Storyboards are a great tool primarily used by filmmakers. Storyboards have been adopted by other industries because of the benefits they provide. They provide a great way to plan out visual elements of your project before you commit to the heavy lifting. You can prove out an idea without writing any code or getting something on film. Think of storyboards as comics that highlight important scenes in your project.
Howdy folks. Welcome to your first low budget code project. We’ll be creating Conway’s Game Of Life using the rules established by Coderetreat. What makes this project great?
- You can do this project in less than an hour
- You can focus on learning a specific skill
- Once you’re done, you’re done
- You can do this project again and again
Our goal is to create Conway’s Game Of Life in 45 minutes. Once you hit the 45 minute mark you erase your code. That’s right, you toss it. Your main goal isn’t to focus on the final product; A true example of focusing on the journey over the destination.
What do low budget movies have in common with coding and software development?
Low budget filmmakers and software developers have been creating the next big thing before for years. They have invested their own time and money to create projects straight out of their garage. They face the same challenges from budget constraints to tight deadlines. They are rule breakers and disruptors that change the world. The final product may differ, but the entrepreneurial spirit is the same.
Low budgets films have been the proving ground for various directors. James Wan’s short film Saw led to a full length movie. He recently directed the latest Fast and Furious movie. Quentin Tarantino’s didn’t include the heist scene in his first film, Reservoir Dogs, due to budget constraints. Despite having limited resources these filmmakers managed to put together amazing projects in a short amount of time.
What is Low Budget Code?
- Low budget code is the proof of concept you put together to learn a new technology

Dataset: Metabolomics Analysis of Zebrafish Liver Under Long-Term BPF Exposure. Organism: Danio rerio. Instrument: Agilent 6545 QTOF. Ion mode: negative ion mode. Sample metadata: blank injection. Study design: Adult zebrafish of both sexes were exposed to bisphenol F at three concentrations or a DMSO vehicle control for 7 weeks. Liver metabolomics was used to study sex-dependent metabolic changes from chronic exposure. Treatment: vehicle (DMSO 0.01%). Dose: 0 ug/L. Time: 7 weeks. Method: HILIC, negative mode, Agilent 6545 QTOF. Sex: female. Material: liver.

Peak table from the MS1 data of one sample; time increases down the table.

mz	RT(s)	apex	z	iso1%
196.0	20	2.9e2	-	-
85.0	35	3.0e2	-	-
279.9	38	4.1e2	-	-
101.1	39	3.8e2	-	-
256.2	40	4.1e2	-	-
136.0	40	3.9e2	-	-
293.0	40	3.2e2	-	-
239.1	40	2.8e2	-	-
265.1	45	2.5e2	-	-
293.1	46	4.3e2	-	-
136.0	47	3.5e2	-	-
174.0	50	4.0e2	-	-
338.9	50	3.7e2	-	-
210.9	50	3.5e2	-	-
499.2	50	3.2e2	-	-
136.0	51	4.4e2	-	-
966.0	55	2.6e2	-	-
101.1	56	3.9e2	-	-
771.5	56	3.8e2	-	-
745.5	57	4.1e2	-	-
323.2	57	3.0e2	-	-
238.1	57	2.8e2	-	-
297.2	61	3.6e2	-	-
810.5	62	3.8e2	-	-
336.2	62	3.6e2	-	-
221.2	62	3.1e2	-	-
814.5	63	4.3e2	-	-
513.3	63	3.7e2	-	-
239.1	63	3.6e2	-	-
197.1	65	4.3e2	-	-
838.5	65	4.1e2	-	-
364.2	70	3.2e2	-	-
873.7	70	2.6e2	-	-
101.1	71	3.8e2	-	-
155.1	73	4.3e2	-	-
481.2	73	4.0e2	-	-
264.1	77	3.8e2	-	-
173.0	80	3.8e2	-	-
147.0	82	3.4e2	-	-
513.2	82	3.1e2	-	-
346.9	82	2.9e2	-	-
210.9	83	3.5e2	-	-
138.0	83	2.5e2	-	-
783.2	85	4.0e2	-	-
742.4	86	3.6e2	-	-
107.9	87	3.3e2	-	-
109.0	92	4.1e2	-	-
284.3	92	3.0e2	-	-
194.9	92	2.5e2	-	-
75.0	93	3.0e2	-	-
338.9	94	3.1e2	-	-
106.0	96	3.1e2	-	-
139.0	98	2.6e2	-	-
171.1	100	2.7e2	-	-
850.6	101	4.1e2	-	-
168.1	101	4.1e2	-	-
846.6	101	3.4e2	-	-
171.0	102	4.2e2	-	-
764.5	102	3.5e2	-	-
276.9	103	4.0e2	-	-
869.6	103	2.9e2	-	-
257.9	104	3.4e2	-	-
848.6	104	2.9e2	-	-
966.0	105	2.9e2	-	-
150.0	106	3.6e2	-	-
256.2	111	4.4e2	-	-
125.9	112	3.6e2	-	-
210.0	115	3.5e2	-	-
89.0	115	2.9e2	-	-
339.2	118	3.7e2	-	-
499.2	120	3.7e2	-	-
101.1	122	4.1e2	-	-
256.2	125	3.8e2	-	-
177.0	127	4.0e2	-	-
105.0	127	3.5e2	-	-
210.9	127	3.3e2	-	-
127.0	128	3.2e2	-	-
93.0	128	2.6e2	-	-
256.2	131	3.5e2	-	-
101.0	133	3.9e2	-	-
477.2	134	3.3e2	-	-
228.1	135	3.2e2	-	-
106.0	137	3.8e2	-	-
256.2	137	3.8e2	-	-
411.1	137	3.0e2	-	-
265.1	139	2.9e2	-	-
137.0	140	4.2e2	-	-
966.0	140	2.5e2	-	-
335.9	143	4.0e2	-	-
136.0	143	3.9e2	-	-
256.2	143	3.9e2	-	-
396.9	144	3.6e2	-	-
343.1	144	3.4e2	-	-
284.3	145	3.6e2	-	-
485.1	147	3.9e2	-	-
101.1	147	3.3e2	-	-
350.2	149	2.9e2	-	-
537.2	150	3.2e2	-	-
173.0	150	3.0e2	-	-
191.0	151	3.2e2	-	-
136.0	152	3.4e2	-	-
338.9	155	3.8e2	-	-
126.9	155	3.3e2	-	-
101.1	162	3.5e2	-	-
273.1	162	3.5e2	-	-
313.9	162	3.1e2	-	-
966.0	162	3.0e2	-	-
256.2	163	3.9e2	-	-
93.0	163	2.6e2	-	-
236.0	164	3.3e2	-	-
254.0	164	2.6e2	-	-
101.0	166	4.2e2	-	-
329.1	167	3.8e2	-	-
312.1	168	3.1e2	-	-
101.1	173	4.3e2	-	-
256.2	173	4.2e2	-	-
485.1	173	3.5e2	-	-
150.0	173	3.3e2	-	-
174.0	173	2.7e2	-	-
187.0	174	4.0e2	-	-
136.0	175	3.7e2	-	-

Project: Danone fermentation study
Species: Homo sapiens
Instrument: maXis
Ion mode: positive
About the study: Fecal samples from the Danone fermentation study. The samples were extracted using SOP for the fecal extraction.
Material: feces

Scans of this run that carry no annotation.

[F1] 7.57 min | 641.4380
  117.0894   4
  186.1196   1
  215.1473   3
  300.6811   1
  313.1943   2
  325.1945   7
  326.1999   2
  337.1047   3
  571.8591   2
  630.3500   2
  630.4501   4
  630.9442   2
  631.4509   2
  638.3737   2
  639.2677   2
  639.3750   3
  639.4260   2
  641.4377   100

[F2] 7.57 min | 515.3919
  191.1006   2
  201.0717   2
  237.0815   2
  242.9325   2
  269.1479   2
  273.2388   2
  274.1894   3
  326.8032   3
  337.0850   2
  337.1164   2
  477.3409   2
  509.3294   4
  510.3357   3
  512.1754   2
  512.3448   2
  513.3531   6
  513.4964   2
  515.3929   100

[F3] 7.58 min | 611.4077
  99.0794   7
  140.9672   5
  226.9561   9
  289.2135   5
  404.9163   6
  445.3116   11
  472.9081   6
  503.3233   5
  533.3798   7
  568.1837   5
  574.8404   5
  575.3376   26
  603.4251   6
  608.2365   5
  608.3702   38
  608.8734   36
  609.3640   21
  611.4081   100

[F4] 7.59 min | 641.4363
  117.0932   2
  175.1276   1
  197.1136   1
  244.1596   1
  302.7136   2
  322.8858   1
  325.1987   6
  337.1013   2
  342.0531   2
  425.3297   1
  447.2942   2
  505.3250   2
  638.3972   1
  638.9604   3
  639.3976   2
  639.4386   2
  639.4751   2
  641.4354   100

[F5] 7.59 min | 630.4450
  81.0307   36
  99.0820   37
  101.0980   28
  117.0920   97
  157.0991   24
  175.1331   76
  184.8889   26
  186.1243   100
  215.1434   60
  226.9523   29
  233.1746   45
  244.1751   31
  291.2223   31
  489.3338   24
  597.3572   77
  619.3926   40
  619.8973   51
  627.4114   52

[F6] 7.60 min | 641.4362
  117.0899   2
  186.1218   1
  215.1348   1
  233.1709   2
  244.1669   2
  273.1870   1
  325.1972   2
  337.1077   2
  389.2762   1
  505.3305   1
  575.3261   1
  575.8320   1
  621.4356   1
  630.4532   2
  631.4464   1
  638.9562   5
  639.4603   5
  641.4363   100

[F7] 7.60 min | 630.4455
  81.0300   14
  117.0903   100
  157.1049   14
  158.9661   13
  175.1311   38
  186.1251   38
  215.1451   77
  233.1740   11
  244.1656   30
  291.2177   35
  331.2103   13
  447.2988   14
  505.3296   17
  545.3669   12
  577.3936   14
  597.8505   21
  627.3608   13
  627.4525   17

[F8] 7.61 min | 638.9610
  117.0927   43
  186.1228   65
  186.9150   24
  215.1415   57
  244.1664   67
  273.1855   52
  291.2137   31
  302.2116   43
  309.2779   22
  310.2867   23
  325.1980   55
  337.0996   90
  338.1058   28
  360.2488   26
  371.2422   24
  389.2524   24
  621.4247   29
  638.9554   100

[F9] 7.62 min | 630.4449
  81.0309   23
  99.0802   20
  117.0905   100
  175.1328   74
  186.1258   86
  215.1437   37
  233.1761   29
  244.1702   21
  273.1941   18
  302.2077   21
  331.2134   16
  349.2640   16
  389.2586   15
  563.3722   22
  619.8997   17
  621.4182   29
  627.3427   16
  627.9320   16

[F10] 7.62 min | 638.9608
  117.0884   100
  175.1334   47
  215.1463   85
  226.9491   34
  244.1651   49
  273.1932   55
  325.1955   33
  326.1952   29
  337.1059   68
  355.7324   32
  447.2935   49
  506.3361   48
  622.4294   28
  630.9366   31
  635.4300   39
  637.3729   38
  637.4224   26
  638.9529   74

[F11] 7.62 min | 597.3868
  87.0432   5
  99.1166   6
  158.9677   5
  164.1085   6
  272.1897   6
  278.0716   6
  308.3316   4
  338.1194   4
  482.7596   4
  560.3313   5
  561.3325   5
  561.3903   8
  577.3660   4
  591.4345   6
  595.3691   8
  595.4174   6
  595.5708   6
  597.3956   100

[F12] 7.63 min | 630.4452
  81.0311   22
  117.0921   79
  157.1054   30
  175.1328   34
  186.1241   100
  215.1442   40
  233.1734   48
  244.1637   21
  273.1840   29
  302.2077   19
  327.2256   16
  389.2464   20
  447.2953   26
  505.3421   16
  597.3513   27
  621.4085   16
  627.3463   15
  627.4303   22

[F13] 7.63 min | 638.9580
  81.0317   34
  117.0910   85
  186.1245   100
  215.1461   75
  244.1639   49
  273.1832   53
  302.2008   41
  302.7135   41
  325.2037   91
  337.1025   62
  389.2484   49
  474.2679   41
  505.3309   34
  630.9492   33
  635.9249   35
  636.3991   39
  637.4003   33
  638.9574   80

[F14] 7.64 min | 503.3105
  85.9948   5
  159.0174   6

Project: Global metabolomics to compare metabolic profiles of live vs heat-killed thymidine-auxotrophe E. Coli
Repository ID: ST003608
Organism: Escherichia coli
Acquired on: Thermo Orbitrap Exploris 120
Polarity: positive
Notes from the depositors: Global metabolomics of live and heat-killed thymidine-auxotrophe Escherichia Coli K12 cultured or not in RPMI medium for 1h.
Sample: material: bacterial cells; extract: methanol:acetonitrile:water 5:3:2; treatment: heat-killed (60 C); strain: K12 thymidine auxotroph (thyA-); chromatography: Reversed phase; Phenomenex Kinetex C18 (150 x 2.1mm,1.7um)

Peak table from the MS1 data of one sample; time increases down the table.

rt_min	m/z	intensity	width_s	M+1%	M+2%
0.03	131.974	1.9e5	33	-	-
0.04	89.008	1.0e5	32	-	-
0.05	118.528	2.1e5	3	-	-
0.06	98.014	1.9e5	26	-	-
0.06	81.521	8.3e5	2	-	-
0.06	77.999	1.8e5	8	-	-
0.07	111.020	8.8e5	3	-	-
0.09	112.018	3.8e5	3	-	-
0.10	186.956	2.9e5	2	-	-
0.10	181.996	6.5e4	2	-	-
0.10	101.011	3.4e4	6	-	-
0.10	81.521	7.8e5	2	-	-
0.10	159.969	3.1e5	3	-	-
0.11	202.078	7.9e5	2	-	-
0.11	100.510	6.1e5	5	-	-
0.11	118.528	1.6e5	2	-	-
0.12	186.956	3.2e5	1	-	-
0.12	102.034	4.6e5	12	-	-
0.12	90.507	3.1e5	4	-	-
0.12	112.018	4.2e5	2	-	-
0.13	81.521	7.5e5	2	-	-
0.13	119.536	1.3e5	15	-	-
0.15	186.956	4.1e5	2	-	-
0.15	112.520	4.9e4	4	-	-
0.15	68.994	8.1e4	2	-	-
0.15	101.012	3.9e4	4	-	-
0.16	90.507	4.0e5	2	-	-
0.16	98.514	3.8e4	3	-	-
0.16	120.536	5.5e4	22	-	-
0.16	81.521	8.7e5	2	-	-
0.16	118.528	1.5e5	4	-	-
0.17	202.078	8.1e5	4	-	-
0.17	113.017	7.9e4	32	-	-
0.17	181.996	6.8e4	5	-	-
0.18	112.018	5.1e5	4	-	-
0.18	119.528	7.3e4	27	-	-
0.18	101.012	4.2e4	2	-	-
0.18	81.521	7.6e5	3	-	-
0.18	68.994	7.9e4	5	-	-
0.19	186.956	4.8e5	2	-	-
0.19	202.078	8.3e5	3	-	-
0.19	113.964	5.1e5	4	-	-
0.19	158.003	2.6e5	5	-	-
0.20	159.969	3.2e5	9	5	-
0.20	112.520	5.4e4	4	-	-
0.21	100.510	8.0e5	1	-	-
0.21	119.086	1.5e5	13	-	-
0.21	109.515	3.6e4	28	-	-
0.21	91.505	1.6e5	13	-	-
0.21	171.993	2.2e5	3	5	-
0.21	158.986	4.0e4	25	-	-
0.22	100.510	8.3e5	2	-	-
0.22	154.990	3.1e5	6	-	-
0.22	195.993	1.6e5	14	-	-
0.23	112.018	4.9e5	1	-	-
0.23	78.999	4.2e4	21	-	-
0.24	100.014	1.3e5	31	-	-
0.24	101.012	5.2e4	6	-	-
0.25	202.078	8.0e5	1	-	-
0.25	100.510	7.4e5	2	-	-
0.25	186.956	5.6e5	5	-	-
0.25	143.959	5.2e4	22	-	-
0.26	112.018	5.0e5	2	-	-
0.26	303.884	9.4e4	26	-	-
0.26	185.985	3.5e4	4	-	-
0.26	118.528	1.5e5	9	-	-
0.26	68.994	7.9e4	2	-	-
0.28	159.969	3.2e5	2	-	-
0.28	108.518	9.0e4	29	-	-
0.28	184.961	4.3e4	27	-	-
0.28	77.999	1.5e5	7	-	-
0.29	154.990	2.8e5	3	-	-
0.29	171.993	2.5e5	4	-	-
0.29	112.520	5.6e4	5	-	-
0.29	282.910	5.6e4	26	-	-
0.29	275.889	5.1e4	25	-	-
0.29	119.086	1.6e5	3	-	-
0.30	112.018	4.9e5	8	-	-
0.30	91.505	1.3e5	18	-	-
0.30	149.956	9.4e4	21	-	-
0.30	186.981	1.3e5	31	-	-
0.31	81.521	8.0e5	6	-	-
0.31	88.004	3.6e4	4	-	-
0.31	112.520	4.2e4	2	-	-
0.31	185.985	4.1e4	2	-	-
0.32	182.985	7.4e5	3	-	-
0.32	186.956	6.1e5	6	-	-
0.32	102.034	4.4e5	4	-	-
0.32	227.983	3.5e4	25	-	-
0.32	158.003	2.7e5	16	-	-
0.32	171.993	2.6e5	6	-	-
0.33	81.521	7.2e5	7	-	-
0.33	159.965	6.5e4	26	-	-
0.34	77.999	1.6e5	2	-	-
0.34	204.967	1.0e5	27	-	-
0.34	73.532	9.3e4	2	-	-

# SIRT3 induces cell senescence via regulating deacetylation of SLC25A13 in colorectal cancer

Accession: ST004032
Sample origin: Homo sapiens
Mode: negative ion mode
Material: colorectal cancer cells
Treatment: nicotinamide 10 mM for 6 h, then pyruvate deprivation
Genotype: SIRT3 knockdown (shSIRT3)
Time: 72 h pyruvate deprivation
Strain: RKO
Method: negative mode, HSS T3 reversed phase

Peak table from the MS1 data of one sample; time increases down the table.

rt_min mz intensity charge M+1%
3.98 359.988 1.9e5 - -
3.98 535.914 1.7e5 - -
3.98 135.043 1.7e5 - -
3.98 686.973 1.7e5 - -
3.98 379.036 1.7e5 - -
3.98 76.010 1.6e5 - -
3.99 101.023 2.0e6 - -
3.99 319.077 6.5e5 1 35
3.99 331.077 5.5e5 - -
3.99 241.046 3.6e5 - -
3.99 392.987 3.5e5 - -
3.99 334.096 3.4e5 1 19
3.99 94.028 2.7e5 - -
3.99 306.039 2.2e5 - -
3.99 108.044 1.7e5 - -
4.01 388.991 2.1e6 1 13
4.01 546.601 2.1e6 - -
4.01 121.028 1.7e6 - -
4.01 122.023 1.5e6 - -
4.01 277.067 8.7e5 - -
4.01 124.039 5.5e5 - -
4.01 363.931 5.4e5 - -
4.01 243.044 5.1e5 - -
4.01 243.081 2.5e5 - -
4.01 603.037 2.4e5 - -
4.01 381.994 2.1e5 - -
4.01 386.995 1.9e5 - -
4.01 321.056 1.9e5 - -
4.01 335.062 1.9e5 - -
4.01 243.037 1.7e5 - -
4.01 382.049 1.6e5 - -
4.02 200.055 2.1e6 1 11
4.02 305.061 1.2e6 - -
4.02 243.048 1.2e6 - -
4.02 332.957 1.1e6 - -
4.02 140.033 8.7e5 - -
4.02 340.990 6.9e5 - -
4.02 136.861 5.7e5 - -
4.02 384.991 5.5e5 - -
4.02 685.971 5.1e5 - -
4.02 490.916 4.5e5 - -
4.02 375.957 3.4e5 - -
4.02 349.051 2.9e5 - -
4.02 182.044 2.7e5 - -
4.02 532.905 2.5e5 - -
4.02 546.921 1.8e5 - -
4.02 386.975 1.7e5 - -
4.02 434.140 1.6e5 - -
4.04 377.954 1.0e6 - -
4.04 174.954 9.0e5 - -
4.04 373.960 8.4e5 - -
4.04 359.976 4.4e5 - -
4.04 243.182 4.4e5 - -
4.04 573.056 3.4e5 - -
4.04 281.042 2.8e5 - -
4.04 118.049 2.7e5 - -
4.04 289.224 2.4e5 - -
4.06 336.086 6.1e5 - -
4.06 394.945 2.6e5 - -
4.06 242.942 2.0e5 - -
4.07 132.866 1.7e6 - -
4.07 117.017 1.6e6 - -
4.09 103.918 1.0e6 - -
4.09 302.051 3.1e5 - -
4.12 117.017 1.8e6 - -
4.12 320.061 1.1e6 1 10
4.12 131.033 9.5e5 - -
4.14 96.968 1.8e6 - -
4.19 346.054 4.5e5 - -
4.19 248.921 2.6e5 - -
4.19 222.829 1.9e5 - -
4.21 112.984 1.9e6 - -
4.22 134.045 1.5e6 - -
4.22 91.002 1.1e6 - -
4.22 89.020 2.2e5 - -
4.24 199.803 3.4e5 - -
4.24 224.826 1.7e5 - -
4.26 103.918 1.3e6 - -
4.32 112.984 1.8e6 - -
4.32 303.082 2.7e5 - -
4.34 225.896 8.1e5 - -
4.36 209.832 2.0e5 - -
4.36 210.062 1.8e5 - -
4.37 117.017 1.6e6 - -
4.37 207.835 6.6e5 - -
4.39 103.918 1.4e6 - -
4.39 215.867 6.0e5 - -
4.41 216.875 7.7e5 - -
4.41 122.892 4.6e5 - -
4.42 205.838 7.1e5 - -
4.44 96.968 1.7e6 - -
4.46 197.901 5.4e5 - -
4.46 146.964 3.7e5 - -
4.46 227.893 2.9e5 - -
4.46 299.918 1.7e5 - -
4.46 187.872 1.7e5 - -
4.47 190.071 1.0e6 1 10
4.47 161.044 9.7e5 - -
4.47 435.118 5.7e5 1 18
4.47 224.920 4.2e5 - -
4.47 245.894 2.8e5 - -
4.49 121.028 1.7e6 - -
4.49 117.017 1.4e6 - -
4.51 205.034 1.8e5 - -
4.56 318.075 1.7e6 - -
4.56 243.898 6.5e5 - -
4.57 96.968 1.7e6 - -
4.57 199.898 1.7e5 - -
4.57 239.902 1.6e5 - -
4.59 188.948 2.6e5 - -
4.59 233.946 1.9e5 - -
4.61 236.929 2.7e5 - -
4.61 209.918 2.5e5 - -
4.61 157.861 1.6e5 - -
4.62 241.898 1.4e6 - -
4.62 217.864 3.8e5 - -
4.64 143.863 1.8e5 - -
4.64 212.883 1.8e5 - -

- Low budget code is the demo you create to get your manager to buy in on your idea
- Low budget code is the side project that lands you your next big opportunity
Software developers can learn a lot from film makers, and the best place to start is with the low budget filmmaking. No matter what your goal is, you can use small projects to boost your skill set and career. I’ll be writing about how to create your own low budget code projects and various software development topics, while exploring the connections to the world of filmmaking.
And now, on to our feature presentation…
So here we are yet again!
Welcome to Low Budget Code
What’s so special about this attempt? This story starts with a tweet.
— Derick Bailey (@derickbailey) August 1, 2015
I’ve attributed a big part of my success as a software developer to my soft skills, so I was very interested in following up on the book and author. As a result of my research I discovered John Sonmez’s site, http://simpleprogrammer.com. While browsing Sonmez’s site I was presented with the following call to action:
I am on lesson 5 as of this post. These lessons have provided something that was missing from my previous blog attempts: A cohesive plan. After going through the lessons I realized my previous attempts at blogging had some of the bits and pieces, but I never had a cohesive plan.
Each of John’s lesson gives you valuable information followed by an assignment to get your blog up and running. It’s a great format and it works well. I was surprised to see some of the homework assignments ask you to reply to the newsletter. I was even more surprised to get an actual response. It’s a small personal touch, but it shows a commitment that John has to his lessons.
Wanna give it a shot? Here’s where you can sign up for the newsletter, http://devcareerboost.com/blog-course/
I’ve already got a few ideas for posts, so there will be more to come. I mean it this time. For now you can catch me on Twitter, @uz88.